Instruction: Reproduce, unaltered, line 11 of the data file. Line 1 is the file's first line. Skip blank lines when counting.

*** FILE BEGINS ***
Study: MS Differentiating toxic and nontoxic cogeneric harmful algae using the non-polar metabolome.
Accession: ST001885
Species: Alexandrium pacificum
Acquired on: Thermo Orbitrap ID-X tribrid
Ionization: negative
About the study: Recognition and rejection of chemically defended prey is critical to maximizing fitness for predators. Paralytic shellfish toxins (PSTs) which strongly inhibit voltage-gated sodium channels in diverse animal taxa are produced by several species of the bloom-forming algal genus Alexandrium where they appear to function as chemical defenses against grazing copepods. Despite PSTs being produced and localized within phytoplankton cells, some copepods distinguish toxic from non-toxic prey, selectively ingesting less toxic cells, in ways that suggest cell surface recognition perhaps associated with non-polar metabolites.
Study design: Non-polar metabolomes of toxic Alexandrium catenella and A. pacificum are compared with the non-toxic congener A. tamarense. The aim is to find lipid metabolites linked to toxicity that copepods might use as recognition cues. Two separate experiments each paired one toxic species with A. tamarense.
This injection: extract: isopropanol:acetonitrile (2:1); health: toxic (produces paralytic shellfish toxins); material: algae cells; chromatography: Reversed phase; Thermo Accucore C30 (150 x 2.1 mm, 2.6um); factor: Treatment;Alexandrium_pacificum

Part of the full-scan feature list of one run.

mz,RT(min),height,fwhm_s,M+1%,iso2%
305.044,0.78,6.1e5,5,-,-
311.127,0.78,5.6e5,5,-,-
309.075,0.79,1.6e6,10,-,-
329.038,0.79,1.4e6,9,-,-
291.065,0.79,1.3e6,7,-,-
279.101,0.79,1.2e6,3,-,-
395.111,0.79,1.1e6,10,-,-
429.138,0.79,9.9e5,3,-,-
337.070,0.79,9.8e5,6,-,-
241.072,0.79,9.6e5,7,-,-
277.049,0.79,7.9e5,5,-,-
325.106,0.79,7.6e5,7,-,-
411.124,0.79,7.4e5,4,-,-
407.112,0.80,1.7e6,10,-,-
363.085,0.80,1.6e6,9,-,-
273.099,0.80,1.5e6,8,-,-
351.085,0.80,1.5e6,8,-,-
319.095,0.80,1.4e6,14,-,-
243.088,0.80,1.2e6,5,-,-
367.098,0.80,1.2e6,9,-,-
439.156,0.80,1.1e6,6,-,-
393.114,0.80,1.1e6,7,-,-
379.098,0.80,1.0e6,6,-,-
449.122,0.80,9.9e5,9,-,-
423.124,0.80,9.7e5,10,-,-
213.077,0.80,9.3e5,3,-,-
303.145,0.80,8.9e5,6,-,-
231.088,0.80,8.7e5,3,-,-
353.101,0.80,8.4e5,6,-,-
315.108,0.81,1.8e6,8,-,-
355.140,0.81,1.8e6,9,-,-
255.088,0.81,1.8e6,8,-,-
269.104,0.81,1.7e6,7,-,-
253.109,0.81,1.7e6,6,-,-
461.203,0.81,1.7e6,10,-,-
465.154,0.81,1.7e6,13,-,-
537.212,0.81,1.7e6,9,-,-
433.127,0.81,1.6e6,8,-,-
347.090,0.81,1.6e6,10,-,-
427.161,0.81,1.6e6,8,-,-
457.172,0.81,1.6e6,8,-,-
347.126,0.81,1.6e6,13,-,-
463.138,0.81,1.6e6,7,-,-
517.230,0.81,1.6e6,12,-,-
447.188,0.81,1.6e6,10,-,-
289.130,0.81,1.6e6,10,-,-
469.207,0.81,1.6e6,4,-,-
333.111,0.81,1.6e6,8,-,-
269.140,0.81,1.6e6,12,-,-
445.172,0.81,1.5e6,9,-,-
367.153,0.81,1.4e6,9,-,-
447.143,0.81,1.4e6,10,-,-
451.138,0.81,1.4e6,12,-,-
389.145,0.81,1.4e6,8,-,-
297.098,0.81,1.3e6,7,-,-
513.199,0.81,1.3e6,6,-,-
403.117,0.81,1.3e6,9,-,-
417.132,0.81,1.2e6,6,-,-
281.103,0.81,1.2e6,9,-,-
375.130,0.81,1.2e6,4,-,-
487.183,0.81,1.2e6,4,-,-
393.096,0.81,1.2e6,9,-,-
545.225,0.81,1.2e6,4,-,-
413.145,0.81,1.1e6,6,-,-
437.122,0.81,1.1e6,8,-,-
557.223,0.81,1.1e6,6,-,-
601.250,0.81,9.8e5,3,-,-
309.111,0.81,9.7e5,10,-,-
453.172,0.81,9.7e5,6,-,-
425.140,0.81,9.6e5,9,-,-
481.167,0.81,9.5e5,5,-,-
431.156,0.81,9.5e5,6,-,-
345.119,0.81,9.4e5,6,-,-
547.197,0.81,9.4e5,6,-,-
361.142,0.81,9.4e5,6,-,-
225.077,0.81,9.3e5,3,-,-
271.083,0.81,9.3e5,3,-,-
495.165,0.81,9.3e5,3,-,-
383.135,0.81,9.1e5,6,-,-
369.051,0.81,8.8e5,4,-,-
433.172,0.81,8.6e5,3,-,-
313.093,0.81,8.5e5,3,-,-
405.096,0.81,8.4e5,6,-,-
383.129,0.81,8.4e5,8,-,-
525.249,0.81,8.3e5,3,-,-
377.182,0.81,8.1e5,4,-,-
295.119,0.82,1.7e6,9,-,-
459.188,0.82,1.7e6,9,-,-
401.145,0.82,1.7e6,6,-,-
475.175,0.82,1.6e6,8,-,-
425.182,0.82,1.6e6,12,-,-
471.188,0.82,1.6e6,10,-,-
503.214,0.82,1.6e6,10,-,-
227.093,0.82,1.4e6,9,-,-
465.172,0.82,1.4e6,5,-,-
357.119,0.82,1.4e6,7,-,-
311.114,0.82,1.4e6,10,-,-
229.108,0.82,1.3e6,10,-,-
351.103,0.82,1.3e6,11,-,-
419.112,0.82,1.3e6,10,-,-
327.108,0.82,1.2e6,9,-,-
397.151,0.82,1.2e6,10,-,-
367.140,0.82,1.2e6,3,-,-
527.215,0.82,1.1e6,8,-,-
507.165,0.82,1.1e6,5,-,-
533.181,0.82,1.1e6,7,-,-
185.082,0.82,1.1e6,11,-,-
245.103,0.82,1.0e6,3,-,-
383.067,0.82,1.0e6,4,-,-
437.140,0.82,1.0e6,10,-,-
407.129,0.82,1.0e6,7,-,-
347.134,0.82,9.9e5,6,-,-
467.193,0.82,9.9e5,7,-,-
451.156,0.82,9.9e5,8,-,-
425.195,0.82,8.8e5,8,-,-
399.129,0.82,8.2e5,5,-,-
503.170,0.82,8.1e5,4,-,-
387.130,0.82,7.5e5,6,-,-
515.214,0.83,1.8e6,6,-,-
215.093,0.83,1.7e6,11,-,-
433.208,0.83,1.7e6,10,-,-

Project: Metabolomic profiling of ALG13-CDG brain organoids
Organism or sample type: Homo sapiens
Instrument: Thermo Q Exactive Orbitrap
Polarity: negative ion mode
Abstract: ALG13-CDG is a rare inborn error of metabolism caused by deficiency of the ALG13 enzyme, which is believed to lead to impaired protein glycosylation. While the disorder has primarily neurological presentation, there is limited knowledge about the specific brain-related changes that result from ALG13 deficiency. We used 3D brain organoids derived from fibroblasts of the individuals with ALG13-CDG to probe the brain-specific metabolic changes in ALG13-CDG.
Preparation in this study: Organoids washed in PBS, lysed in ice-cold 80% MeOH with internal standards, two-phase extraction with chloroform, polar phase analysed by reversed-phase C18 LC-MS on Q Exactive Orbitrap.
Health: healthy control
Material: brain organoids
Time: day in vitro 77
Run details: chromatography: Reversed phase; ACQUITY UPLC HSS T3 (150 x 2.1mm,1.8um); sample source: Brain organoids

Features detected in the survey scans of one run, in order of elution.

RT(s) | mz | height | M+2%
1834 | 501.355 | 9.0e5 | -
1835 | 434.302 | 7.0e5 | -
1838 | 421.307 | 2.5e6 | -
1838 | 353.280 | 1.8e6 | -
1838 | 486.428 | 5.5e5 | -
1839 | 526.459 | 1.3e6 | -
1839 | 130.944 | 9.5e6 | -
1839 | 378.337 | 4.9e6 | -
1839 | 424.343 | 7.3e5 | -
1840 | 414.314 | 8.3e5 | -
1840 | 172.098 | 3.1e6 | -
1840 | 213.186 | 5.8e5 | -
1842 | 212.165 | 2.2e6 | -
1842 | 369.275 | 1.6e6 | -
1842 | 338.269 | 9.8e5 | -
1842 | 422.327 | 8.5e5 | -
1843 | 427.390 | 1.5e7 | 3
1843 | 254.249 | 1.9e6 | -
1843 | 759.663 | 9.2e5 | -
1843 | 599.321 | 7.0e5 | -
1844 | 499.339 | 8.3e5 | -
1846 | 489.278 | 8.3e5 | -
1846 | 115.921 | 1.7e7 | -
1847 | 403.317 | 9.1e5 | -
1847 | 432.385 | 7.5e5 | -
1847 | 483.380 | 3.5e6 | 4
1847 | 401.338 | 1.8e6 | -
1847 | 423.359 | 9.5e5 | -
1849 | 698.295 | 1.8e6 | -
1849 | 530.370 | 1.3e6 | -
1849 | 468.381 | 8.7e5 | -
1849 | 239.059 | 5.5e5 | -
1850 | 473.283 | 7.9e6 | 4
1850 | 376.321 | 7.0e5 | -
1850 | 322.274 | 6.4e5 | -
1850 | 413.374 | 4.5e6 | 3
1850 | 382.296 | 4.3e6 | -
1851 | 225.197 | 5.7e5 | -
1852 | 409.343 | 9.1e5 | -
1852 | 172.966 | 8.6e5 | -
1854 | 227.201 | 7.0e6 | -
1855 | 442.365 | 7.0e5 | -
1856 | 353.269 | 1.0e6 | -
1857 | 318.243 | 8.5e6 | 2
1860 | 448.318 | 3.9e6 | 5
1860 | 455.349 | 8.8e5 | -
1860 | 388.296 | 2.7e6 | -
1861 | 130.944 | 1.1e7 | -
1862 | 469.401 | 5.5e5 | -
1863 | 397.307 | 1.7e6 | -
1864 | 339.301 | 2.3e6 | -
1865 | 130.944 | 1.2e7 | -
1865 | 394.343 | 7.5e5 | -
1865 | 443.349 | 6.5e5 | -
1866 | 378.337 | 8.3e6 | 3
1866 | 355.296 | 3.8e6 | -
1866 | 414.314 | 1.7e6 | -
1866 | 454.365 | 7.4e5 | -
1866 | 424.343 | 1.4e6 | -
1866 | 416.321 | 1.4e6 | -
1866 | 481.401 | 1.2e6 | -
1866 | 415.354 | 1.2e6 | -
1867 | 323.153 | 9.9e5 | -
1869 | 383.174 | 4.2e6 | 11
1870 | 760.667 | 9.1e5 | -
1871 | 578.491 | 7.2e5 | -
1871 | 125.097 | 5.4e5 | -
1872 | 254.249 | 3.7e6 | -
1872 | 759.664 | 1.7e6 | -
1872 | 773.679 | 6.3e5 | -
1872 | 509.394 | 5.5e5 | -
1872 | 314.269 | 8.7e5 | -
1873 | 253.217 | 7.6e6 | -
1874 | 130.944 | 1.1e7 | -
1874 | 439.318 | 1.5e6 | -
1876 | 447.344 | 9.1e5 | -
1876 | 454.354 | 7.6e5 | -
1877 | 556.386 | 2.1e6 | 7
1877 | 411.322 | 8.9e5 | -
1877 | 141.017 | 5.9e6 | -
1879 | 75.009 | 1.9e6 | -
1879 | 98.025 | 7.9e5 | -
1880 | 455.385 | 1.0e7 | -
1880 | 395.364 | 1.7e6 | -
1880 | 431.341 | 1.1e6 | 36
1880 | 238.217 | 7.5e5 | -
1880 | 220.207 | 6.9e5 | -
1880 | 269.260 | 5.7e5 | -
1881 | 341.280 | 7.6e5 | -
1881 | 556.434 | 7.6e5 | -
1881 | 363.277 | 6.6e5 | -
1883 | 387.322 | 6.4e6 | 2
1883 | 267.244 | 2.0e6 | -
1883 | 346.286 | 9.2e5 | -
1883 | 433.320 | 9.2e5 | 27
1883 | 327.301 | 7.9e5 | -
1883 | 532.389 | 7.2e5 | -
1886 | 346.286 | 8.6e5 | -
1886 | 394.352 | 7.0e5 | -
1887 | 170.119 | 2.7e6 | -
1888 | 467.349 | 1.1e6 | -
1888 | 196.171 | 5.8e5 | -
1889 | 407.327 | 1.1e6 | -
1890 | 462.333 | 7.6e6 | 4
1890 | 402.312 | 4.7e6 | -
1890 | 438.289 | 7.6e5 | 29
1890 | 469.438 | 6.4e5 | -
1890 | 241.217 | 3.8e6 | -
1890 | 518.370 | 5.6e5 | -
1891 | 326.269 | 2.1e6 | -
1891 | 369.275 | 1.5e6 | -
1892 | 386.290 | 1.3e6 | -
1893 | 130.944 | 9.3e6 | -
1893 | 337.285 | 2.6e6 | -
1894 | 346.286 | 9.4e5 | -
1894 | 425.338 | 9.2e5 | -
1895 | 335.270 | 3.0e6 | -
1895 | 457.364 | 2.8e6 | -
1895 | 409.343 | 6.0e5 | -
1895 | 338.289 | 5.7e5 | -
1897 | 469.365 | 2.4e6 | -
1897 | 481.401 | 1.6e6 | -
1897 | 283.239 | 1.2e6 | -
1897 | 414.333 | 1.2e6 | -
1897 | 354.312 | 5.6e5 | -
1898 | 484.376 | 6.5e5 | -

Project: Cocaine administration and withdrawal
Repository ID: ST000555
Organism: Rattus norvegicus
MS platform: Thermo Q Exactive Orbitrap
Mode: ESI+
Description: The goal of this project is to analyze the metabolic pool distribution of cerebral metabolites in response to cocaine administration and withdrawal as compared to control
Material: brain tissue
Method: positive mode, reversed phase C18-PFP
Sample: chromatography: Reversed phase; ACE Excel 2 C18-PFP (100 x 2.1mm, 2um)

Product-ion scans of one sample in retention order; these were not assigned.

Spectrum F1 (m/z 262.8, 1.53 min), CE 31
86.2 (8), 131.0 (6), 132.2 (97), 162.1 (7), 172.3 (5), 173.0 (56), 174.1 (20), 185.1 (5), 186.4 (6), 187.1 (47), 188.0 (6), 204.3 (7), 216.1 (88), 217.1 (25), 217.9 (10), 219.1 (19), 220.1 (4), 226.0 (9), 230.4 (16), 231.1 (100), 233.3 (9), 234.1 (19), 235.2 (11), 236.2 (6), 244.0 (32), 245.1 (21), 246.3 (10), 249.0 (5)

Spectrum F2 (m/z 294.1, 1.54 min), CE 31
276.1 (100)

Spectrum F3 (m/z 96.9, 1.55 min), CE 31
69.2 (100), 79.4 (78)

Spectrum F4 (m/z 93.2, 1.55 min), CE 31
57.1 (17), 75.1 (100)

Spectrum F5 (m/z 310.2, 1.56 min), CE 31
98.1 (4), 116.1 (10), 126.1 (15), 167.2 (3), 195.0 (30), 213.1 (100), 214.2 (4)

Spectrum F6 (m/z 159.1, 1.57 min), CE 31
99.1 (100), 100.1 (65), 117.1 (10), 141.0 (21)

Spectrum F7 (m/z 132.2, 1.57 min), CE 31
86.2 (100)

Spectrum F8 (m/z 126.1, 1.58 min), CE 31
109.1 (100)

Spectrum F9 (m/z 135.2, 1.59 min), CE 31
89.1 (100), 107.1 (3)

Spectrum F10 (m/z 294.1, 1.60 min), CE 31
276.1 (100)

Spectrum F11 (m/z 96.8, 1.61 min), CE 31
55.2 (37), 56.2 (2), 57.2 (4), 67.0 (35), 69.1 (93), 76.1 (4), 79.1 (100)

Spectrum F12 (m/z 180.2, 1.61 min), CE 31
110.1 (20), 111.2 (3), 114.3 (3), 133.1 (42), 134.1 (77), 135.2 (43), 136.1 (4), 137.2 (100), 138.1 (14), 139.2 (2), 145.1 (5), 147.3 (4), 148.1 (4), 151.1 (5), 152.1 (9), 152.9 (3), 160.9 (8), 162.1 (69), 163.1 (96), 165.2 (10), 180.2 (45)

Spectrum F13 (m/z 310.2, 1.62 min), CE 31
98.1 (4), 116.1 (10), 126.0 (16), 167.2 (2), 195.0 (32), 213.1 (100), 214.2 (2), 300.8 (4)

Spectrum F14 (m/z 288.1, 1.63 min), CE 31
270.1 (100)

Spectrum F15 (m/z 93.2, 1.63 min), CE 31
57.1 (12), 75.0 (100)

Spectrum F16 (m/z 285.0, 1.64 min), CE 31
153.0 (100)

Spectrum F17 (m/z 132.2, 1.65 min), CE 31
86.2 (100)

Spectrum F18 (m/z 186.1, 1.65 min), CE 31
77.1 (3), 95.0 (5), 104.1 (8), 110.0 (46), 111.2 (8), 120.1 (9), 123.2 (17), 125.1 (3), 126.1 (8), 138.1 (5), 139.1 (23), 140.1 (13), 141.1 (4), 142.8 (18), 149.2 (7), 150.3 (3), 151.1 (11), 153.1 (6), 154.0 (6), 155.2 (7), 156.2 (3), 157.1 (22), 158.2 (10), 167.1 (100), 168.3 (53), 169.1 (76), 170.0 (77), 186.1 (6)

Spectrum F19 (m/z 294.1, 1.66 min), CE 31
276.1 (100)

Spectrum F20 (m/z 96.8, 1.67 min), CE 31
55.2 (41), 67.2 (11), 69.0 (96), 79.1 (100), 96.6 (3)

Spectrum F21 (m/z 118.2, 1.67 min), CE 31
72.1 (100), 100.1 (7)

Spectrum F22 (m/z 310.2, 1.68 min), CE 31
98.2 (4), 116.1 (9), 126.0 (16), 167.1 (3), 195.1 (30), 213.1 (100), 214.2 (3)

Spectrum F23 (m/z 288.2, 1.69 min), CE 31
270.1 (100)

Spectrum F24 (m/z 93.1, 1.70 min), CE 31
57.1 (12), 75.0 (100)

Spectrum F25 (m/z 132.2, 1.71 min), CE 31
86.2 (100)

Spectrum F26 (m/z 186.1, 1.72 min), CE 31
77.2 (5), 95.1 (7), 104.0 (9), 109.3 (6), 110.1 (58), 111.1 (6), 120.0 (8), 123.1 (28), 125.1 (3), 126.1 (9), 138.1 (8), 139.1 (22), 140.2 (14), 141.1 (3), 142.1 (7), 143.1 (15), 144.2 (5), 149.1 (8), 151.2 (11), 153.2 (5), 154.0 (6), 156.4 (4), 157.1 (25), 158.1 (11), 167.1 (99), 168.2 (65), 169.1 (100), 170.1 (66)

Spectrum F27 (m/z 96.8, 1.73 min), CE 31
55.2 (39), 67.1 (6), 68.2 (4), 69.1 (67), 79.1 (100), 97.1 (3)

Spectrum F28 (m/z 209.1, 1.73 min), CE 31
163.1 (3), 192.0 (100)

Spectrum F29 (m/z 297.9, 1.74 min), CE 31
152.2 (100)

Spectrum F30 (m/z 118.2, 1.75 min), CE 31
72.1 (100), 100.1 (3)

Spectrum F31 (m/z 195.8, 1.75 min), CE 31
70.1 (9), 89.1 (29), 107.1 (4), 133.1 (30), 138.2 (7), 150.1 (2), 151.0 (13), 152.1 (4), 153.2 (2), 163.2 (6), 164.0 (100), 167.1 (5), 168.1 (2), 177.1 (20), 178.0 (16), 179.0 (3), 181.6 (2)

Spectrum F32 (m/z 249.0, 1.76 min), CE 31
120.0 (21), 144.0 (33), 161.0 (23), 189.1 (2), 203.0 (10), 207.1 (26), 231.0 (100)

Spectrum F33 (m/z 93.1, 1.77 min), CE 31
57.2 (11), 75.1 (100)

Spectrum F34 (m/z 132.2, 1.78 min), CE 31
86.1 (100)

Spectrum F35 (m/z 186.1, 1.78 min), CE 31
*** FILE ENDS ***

305.044,0.78,6.1e5,5,-,-